Jacobian determinant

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# Jacobian determinant

Hello,

I am trying to derive the formula for converting the differential area dxdy into dudv, where x and y are given as functions of u and v. I saw a derivation (or motivation) in a calculus book which which uses transformation and images, but I wasn't fully convinced as the motivation was not rigorous.

I tried the following, but does not seem to work out:

dx = (\partial x)/(\partial u) du + (\partial x)/(\partial v) dv.

dy = (\partial y)/(\partial u) du + (\partial y)/(\partial v) dv.

When I multiplied them, I did not get the jacobian. I am getting expressions involving du^2 and dv^2, which I do not know what to do with.

Any ideas? Please tell me what's wrong, and would be great if you send a link if you find a rigorous derivation/proof.

Thanks.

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## Re: Jacobian determinant

I already did! But this is not a derivation. As I mentioned, the only derivation I saw was using transformation and mapping. My question is why doesn't the straightforward way of finding dx and dy in terms of u and v, and multiplying them yield the jacobian??

This is why I got confused.

## Re: Jacobian determinant

http://www.math.oregonstate.edu/home/programs/undergrad/CalculusQuestStu...

The above site does have a description of how the determinant of the Jacobian shows up in the change of variables.

It is a little long, but I think it will clarify it. The essential point is that it shows how this determinant is used to change dA from one coordinate system to another. Click on "The Jacobian" to get to the general derivation.

## Re: Jacobian determinant

Thanks for the proof. But one should still get the answer when using the equations:

dx = (\partial x)/(\partial u) du + (\partial x)/(\partial v) dv.

dy = (\partial y)/(\partial u) du + (\partial y)/(\partial v) dv.

My problem is how to play around and get rid of du^2 and dv^2.

## Re: Jacobian determinant

The image of the rectangle (0,0)-(0,dv)-(du,dv)-(du,0) in the (tangent space of) the u-v plane is a parallelogram in the (tangent space of) the x,y plane with two opposite vertices being(0,0) and (dx,dy). However the area of such a parallelogram is not necessarily dxdy.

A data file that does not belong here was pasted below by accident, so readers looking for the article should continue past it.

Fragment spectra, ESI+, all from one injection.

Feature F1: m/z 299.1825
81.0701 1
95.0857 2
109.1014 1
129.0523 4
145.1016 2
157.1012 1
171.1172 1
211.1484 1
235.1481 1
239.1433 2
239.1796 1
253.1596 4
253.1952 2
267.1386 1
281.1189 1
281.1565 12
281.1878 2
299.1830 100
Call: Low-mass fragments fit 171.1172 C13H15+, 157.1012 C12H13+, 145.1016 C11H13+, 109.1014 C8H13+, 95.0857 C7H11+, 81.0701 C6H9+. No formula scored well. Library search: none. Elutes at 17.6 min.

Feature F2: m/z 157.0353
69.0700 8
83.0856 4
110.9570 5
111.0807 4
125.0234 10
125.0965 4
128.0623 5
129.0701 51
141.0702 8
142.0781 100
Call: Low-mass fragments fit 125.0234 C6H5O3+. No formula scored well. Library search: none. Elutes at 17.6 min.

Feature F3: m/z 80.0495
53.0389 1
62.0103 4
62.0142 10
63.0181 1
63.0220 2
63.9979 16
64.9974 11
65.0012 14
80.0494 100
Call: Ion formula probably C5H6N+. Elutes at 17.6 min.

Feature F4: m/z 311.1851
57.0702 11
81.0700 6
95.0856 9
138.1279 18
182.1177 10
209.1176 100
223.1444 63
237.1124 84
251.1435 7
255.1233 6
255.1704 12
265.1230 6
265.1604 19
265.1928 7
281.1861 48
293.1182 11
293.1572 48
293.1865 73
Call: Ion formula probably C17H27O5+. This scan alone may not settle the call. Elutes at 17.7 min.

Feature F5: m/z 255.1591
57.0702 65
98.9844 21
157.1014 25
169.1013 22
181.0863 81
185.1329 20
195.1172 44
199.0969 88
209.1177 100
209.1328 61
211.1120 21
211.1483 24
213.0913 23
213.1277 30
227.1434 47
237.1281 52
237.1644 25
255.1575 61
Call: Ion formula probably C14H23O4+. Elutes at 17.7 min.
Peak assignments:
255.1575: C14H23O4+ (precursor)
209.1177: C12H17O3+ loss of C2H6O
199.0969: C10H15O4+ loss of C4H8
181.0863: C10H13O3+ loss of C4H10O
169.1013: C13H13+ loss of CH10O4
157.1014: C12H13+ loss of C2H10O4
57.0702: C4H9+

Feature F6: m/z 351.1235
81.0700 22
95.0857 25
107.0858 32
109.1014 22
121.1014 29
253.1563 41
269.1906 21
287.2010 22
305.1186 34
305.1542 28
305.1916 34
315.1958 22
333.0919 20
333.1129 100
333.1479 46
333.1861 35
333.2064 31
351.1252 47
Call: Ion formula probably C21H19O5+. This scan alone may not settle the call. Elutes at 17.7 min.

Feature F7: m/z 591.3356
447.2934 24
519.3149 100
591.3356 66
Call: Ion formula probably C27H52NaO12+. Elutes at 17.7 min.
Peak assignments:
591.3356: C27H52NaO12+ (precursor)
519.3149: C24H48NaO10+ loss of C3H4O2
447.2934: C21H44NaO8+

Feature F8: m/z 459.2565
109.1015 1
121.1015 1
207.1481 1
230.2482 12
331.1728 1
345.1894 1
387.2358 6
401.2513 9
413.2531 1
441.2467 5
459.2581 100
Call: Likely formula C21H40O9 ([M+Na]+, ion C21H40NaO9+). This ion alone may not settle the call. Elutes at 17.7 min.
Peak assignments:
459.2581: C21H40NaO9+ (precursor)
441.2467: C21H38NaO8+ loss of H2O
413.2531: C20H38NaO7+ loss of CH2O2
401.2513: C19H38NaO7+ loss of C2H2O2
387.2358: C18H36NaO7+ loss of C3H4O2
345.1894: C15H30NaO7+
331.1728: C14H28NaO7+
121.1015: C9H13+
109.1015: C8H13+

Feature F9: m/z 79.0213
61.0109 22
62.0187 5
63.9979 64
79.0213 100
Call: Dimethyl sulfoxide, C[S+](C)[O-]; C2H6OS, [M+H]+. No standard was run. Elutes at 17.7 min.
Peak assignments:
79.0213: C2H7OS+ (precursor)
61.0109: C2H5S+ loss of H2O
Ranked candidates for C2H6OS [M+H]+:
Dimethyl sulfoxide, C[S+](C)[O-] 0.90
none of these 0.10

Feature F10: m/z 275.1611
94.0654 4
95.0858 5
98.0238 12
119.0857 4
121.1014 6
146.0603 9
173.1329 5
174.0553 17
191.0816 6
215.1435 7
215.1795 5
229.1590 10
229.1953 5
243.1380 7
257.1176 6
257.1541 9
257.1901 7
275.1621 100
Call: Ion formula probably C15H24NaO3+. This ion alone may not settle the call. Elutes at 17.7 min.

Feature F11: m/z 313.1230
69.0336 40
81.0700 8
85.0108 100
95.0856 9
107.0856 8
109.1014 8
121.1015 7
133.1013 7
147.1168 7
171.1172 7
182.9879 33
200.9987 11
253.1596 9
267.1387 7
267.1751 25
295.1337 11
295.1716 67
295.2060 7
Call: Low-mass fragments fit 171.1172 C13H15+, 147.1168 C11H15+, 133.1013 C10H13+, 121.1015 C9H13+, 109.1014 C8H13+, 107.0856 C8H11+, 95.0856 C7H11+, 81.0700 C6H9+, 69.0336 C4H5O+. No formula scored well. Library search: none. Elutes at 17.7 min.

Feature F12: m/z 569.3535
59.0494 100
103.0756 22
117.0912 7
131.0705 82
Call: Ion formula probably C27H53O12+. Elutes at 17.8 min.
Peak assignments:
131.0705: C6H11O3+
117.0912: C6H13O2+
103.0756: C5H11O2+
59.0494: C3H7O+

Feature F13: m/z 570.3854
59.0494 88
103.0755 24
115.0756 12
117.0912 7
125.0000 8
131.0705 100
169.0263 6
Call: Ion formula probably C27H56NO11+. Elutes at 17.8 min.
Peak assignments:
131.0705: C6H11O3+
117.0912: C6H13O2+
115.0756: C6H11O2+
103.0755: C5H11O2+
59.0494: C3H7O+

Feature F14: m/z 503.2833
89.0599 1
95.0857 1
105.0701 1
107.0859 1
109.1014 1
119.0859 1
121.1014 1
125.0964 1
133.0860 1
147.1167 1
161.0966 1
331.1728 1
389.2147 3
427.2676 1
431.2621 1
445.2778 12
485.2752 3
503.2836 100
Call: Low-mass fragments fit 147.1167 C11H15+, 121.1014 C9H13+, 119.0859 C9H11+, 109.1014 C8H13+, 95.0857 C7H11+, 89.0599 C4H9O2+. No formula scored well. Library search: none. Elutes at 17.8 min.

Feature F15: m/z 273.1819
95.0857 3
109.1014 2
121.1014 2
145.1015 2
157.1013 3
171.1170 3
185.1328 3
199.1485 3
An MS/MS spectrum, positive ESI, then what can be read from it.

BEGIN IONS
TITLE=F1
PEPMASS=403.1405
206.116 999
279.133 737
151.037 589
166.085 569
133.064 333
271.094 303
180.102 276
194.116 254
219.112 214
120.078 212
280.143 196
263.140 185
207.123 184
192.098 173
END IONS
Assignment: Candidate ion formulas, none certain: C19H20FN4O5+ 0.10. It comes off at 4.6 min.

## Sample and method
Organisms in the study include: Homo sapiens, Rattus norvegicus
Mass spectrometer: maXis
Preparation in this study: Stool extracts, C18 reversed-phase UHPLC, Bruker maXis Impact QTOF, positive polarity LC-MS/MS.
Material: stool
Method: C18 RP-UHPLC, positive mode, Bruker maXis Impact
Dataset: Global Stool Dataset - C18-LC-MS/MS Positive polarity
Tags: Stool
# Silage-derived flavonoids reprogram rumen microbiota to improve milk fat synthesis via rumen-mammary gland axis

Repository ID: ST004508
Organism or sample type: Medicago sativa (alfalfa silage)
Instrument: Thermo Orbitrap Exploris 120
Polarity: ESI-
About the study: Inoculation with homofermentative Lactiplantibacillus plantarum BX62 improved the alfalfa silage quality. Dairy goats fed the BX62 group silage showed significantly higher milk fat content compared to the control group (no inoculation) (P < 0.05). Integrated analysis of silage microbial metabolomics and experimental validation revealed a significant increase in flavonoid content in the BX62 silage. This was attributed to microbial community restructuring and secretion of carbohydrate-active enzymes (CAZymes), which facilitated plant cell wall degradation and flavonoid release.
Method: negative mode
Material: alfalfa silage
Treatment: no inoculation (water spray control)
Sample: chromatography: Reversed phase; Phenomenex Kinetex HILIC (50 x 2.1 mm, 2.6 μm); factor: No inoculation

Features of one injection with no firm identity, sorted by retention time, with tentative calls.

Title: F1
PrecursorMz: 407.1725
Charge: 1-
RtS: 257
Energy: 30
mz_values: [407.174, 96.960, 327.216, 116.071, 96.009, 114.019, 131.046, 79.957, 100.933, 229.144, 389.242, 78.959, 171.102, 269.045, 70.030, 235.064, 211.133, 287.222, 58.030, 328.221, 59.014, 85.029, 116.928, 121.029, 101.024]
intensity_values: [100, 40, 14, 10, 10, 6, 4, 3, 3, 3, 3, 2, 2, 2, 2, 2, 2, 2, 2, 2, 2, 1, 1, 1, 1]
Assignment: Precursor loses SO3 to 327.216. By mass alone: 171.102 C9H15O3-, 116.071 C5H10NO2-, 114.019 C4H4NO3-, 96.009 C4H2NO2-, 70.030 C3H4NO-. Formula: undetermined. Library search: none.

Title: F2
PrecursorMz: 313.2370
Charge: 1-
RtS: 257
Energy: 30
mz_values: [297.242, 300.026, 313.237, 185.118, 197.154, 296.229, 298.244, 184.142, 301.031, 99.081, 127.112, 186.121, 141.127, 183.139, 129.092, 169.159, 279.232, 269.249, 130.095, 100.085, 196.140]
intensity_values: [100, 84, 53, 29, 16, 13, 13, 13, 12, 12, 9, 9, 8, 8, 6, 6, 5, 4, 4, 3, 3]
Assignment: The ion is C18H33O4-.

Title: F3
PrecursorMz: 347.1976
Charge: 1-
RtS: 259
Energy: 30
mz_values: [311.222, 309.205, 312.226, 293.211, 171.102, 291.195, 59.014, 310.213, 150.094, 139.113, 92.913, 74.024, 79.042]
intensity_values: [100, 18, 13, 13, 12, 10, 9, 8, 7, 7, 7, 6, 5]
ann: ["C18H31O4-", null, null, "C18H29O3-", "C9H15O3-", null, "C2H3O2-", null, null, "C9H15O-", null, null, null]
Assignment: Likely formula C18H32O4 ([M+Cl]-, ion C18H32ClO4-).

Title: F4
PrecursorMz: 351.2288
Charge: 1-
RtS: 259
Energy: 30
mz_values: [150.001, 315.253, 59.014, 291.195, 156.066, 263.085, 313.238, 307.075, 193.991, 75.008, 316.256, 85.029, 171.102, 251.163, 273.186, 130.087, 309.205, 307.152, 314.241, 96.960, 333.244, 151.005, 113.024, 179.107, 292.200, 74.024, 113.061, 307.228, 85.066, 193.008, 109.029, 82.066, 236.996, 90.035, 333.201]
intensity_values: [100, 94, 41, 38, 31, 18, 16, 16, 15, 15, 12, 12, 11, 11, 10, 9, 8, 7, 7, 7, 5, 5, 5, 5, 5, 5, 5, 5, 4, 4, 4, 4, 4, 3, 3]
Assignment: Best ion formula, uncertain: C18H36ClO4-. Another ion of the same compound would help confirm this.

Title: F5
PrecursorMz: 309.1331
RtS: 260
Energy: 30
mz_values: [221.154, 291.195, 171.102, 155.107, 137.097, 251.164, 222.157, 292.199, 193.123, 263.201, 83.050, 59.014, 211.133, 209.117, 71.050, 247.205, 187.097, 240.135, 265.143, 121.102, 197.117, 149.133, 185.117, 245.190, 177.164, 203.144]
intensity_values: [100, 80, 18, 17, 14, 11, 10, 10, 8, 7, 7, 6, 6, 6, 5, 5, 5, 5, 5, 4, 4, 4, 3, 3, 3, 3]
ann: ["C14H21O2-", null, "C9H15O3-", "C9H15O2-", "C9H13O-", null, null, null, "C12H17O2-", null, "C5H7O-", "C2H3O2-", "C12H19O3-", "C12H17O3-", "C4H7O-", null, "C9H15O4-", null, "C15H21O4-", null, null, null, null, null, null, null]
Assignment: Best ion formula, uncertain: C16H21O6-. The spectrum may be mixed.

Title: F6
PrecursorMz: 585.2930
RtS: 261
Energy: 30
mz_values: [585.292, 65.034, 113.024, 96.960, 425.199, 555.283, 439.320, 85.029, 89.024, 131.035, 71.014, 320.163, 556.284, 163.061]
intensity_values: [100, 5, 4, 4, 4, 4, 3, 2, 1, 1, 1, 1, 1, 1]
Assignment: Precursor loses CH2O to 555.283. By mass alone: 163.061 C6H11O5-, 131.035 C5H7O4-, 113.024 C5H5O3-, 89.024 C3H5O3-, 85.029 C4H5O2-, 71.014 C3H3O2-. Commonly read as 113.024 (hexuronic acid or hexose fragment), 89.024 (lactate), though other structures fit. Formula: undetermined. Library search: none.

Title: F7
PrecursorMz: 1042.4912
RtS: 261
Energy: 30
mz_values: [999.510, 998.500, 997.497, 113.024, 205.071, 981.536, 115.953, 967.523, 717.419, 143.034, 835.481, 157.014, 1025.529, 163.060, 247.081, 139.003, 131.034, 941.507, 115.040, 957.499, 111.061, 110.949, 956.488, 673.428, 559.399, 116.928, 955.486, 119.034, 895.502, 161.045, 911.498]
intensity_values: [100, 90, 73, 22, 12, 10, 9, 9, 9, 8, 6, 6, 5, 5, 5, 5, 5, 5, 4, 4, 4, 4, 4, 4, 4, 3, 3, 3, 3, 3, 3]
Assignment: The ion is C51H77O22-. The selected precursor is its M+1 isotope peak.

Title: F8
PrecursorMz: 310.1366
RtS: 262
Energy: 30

In other words the calculus in your argument was fine, but you started off with the wrong expression for the area of a parallelogram.

## Re: Jacobian determinant

I understand that an infinitesimal rectangular area dxdy in the x-y plane may not be a rectangle in the u-v plane. But I am simply trying to find a formula relating dxdy to dudv (of course they are not equal). It is just that I am using differentials (instead of transformations and images) to establish this formula, which should end up to be the Jacobian determinant.

## Re: Jacobian determinant

There are two ways of looking at it:

Firstly there is the intuitive way that I was referring to before: Let dx, dy, du, dv be the relevant components of tangent vectors. Then your expressions for dx and dy are correct but the key point is that dxdy is not Jdudv:

You have a rectangle in the (tangent space of the) u-v plane with area dudv.

This maps to a parallelogram in the (tangent space of the) x-y plane. You can easily check that the area of this parallelogram is Jdudv and that it has an opposite pair of vertices (0,0) and (dx,dy). Clearly the area Jdudv is in general less than dxdy. I really recommend you draw out this parallelogram and label the vertices to see what is going on.

Now the other way: Let dx, dy, du, dv be the relevant 1-forms. Then dx^dy = J du^dv, (the ^'s are usually not written down).

Your expressions for dx and dy are still correct (basic exercise in dual vector spaces). However when you multiply out dx^dy, you get terms du^du=0, dv^dv=0 by definition of ^.

## Re: Jacobian determinant

http://tutorial.math.lamar.edu/Classes/CalcIII/ChangeOfVariables.aspx

Try the above. Also google "Jacobean determinant" for more references.

## Re: Jacobian determinant

You are not supposed to multiply them together . You are looking for an area and assuming you are in flat space you want to take the determinant or \partial x)/(\partial u) du times (\partial y)/(\partial v) dv - \partial x)/(\partial v) dv times \partial y)/(\partial u) du because in a sense du.du=0 as does dv.dv . The reason for the sign change as in the 2nd term in the determinant is a little obscure and has something to do with right handed or oriented coordinate systems but in a sense may be thought of as a CROSS product which

according to orientation say of two straight lines crossing one into the other it is the x part of line 1 times the y part of line 2 MINUS the y part of line 1 times the x part of line 2 or we could reverse the sign if we crossed line 2 into line 1. Often it is such that don't have to worry about sign and just assume that area is always positive so can just use the absolute value so then the expression fronting du.dv is non-negative.